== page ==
Protecting rights, enforcing norms

The independent expert identified a “profoundly” worrying pattern whereby some States are ignoring or undermining humanitarian rules because counter-terrorism “offers a more open-ended, under-regulated and opaque set of tools”, to manage complex problems.

Her report tracks the essential relationship between protecting the human rights of the most vulnerable – including the elderly and children – in complex and fragile settings and enforcing basic humanitarian norms, including providing humanitarian assistance.

“I am profoundly troubled by the failure to apply humanitarian exemptions for activities that are humanitarian and impartial in nature”, said Ms. Ní Aoláin. 

“Such short-sighted tactics of withholding or criminalizing humanitarian assistance only prolongs conflicts, alienates those who are needed to ultimately resolve such conflicts, and hurts the most marginal in society”.

Affirm compliance

In her report, the Special Rapporteur acknowledged the Security Council’s “persistent and unequivocal affirmation” that counter-terrorism measures must “always and fully” comply with the overarching norms of international human rights law, international humanitarian law and refugee law.

She called on States to review existing sanctions systems to make sure that they are rule of law-compliant and provide “meaningful opportunity to challenge, review and end sanctions practices for affected individuals and their families”.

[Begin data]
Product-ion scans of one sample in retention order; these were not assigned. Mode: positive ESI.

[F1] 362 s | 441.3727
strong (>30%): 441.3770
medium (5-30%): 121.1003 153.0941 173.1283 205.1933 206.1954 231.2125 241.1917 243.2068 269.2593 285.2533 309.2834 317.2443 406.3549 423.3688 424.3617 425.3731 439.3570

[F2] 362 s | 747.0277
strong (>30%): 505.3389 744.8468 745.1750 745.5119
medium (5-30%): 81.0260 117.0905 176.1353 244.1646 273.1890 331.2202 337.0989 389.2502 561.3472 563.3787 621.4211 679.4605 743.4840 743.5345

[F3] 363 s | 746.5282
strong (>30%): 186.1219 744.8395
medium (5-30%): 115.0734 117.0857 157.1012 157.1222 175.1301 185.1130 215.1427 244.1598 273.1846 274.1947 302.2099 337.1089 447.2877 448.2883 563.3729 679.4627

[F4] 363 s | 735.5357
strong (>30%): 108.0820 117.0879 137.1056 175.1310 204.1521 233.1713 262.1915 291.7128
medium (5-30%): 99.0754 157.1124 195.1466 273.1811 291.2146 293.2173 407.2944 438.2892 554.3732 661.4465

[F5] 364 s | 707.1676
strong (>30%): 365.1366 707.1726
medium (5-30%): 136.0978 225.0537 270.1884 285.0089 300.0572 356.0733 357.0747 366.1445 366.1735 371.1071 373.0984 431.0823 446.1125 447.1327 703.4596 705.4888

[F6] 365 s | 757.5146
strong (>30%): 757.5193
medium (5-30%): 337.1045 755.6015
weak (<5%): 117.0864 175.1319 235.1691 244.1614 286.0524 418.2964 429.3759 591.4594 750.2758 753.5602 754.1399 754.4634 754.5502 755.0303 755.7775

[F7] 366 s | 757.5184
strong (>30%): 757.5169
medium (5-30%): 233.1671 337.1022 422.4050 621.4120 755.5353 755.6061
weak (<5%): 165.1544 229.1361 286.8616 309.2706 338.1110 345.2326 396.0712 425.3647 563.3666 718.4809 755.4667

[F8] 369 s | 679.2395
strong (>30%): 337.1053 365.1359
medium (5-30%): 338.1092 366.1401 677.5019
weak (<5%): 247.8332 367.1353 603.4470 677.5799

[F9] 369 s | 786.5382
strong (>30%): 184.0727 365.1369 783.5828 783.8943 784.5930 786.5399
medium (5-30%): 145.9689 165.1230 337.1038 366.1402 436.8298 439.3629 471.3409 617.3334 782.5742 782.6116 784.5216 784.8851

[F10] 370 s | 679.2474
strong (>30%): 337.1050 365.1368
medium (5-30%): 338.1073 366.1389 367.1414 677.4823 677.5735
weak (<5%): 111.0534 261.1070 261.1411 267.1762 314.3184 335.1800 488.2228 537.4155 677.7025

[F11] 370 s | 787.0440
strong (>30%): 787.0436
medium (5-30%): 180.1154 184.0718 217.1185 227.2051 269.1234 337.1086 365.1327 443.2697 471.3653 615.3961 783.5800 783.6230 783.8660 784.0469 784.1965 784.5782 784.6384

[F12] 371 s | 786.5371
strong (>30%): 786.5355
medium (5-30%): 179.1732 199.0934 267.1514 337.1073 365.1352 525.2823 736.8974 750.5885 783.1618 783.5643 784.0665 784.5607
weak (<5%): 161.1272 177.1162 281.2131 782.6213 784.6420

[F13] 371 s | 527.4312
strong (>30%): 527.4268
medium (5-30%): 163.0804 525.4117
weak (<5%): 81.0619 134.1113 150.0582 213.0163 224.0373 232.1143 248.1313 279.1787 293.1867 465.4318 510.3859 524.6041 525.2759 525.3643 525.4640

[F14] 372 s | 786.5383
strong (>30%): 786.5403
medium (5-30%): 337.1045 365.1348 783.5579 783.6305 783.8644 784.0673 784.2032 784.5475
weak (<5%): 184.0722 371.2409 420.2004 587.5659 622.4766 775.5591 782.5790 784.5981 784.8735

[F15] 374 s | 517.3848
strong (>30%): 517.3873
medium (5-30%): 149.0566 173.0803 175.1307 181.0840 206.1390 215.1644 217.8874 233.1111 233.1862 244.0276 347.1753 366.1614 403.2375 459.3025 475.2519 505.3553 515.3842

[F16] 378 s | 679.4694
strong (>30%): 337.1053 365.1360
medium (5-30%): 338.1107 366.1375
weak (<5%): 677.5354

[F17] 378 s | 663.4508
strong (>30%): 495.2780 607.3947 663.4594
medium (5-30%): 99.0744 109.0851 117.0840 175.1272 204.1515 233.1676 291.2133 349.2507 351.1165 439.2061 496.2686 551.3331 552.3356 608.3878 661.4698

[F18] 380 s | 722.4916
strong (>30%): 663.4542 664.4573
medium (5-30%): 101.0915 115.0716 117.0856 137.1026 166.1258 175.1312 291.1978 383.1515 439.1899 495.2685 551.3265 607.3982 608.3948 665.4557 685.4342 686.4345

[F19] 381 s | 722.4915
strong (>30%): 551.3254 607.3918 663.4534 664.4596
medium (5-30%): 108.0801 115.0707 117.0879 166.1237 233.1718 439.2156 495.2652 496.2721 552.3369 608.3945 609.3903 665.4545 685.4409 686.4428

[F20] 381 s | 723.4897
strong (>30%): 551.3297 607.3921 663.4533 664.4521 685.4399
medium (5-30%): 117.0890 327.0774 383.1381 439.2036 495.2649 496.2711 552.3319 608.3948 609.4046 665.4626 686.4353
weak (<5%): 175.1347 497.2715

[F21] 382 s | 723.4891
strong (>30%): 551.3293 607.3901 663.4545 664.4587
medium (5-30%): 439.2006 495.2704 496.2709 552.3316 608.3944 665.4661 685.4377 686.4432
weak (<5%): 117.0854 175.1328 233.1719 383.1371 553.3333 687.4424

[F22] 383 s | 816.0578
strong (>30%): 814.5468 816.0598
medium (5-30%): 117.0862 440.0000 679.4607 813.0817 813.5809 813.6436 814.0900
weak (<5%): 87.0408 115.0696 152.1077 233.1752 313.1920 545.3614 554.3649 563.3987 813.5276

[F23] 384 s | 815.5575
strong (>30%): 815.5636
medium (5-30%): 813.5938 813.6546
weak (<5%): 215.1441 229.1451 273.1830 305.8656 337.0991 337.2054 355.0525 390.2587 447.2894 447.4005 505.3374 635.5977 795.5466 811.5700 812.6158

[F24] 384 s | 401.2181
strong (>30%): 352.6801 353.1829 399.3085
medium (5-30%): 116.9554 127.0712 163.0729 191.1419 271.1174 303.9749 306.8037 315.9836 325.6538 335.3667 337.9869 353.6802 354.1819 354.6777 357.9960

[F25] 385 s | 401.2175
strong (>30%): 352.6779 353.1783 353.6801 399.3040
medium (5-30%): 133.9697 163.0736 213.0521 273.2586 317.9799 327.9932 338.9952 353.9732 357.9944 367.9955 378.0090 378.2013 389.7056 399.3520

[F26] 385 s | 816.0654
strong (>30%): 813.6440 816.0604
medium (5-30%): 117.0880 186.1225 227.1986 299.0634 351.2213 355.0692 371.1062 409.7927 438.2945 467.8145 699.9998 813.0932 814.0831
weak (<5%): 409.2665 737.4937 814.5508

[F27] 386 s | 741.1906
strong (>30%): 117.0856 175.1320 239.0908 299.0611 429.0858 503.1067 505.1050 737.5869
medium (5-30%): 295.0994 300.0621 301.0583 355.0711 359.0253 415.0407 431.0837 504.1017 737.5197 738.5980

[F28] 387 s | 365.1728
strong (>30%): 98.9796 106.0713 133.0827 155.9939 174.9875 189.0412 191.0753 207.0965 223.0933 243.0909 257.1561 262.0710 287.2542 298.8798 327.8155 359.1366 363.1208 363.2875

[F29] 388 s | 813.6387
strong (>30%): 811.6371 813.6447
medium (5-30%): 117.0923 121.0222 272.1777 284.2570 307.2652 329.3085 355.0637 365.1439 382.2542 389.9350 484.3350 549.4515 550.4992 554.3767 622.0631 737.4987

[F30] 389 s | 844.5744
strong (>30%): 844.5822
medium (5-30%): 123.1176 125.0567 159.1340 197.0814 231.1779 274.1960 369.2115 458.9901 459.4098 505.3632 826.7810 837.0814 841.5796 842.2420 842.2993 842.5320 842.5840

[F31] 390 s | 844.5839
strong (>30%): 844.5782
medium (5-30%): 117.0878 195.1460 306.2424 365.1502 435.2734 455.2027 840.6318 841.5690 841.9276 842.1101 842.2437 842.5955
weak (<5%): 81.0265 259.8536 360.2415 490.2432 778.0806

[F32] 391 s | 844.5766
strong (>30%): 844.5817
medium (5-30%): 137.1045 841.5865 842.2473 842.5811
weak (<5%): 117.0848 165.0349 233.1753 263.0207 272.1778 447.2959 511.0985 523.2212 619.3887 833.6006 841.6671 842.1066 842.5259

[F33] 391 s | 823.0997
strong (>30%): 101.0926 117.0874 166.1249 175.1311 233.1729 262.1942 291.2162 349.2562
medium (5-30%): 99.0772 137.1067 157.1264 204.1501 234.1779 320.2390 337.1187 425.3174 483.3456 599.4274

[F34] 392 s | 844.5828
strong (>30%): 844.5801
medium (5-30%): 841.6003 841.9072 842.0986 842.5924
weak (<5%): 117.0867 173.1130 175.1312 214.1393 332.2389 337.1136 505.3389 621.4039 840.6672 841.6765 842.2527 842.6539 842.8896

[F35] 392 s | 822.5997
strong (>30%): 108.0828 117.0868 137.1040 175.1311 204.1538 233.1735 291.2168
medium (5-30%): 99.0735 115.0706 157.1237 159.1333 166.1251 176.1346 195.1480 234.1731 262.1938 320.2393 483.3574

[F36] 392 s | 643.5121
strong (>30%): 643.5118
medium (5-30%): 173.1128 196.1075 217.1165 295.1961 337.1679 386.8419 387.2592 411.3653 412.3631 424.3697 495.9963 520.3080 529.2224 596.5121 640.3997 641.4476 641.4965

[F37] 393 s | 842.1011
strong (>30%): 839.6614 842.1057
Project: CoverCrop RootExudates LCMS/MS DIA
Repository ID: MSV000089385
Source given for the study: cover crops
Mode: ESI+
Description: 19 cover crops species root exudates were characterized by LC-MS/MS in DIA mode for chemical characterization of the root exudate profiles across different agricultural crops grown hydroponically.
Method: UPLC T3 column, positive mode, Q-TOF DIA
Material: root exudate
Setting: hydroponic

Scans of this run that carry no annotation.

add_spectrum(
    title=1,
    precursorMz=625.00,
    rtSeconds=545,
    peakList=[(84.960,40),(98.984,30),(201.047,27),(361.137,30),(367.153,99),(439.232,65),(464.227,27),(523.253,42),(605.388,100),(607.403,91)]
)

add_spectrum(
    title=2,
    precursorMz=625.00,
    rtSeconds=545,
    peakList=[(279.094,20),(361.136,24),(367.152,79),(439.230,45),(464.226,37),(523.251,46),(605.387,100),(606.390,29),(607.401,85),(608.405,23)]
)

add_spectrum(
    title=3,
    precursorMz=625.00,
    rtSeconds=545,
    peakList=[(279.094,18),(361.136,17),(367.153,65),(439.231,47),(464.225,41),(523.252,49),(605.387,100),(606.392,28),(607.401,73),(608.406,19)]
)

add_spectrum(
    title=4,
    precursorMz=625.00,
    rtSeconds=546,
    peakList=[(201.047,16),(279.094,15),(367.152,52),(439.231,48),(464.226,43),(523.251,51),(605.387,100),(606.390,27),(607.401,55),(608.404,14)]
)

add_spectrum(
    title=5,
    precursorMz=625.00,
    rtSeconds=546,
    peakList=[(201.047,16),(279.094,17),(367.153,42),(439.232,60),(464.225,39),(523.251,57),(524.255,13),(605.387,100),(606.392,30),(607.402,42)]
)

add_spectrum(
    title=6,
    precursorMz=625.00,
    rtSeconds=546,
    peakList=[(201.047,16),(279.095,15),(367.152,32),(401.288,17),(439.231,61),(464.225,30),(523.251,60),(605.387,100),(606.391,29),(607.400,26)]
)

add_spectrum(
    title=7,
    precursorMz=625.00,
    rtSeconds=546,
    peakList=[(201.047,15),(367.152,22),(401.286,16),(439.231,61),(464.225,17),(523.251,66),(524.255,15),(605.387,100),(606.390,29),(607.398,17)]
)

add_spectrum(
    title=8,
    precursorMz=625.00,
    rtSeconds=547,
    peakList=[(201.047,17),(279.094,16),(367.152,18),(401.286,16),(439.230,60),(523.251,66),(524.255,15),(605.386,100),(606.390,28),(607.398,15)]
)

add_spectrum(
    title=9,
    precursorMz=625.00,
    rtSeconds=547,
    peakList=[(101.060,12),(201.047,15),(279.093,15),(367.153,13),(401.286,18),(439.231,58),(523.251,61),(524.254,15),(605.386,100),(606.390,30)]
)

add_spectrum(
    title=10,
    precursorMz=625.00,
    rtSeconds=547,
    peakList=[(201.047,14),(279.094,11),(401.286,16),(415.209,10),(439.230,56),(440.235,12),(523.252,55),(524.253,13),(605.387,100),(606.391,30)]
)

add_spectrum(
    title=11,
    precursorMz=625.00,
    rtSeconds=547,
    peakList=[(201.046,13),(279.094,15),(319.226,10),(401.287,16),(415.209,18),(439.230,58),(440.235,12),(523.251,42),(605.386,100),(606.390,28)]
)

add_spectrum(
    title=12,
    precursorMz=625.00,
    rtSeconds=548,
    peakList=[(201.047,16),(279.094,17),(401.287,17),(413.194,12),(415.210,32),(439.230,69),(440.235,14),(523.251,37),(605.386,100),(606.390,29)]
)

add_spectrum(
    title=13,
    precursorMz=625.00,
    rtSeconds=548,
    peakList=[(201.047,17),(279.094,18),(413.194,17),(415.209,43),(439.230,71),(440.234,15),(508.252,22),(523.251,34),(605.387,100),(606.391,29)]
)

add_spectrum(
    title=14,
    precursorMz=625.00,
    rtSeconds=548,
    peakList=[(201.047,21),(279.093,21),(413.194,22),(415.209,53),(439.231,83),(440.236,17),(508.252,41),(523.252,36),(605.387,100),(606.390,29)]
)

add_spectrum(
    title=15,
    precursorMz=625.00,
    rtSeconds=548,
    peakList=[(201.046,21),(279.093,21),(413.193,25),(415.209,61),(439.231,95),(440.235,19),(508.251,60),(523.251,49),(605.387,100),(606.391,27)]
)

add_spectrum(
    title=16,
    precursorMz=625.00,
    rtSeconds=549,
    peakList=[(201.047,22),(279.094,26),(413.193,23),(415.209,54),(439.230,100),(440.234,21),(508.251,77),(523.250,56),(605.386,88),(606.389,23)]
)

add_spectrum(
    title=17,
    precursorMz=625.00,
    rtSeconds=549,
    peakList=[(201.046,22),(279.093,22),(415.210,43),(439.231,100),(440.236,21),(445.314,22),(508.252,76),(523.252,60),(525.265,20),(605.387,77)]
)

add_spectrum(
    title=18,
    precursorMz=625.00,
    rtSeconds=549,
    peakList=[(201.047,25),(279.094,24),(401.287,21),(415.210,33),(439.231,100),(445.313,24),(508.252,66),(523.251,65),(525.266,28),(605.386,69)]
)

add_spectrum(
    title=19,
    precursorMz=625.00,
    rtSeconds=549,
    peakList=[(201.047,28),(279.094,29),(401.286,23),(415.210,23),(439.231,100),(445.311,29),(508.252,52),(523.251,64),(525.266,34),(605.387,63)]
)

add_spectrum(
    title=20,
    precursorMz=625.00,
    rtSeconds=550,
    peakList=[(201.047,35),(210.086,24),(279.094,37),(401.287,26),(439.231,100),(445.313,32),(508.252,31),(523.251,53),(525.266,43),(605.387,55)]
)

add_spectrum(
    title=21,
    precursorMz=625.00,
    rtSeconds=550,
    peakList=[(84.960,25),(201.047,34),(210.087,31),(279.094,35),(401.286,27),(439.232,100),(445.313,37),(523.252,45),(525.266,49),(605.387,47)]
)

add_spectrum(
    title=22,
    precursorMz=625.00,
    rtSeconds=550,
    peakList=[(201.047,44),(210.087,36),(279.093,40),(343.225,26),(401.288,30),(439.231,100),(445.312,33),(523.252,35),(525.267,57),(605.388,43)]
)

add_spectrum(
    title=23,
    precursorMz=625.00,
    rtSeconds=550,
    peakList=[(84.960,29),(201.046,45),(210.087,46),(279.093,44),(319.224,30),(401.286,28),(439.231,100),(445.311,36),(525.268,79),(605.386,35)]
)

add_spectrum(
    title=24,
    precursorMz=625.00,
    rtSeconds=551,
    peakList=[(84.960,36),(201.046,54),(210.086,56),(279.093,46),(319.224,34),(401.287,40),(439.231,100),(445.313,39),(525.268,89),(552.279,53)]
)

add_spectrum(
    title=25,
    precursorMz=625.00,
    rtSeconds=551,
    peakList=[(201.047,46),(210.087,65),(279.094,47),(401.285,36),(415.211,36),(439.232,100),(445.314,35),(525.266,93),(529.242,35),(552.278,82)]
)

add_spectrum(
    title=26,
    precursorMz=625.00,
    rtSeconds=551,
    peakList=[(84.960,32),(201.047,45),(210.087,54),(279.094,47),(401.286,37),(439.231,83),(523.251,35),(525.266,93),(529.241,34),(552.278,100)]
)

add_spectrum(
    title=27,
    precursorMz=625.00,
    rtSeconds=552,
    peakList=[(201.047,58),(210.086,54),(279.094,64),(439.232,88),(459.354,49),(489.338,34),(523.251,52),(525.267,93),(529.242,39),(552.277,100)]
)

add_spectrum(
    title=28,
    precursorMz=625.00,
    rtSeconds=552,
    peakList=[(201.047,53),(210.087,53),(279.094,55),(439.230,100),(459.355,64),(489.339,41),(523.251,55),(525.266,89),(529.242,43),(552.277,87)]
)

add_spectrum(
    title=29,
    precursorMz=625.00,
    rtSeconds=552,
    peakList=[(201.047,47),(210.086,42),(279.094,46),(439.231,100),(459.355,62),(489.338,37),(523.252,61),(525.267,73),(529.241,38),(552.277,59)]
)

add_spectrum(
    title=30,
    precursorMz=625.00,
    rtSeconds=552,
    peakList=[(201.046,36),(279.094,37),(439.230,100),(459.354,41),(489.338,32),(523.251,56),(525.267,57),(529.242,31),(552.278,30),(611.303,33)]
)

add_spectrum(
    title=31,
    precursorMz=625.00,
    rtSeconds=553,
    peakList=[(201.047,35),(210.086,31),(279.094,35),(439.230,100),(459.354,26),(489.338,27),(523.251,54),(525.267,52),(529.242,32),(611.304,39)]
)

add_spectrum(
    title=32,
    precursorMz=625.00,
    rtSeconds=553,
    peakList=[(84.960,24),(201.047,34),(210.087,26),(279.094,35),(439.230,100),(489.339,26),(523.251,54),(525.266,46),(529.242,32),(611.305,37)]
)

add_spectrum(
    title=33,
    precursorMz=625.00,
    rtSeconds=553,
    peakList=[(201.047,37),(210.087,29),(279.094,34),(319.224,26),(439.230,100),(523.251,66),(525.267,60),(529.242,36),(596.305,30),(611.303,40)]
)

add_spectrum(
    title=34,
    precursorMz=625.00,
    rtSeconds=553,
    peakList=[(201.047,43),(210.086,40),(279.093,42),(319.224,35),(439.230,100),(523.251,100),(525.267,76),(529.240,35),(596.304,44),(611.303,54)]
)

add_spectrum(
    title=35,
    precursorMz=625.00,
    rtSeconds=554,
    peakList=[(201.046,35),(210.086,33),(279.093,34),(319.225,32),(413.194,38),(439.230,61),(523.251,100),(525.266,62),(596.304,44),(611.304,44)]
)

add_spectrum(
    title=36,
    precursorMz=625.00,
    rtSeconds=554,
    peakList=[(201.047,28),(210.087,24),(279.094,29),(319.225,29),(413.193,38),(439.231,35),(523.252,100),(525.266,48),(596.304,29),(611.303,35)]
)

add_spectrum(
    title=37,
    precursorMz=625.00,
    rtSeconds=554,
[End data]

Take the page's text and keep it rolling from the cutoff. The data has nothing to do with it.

The UN envoy also applauded the work of impartial humanitarian actors, who carry out their duties in extreme conditions and under significant stress to protect the vulnerable. 

“The challenge now for States is to acknowledge and protect these actors effectively”, she spelled out. 

Continue Reading

Publications

Latest

New Social Compact1 hour ago

Women ‘far from having an equal voice to men’- UN Study

The COVID-19 pandemic is “interrupting efforts” to achieve gender equality and threatening to “reverse hard-won gains” over the past decades,...

South Asia4 hours ago

Human rights violations in India

In yet another damning report, the United Nations’ High Commissioner for Human Rights, Michelle Bachelet expressed `concern over restrictions on...

Reports5 hours ago

A few ‘green shoots’, but future of global trade remains deeply uncertain

Although global trade is making a frail recovery, the outlook remains uncertain, UN trade and development body UNCTAD said on...

Americas7 hours ago

Building World Order from “Plague”: Utopian, but Necessary

“In the end, we are  creatures of our own making.”-Goethe, Faust From the start of the current worldwide “plague,” US...

Green Planet9 hours ago

Researchers unveil roadmap for a carbon neutral China by 2060

Chinese president Xi Jinping told the UN general assembly on 22 September that China would achieve carbon neutrality by 2060....

Africa Today11 hours ago

Burkina Faso ‘one step short of famine’

Unless access is urgently granted to humanitarian organizations, thousands in the Central Sahel will be “pushed into further destitution”, the UN emergency food relief agency warned on Monday.   Ahead of...

East Asia13 hours ago

Suga Faces A Tough Road Ahead Without Enough Political Juice

Authors: Alexandre Uehara and Moises de Souza The quantity and dimensionality of problems inherited by a sober and discrete Yoshihide...

Trending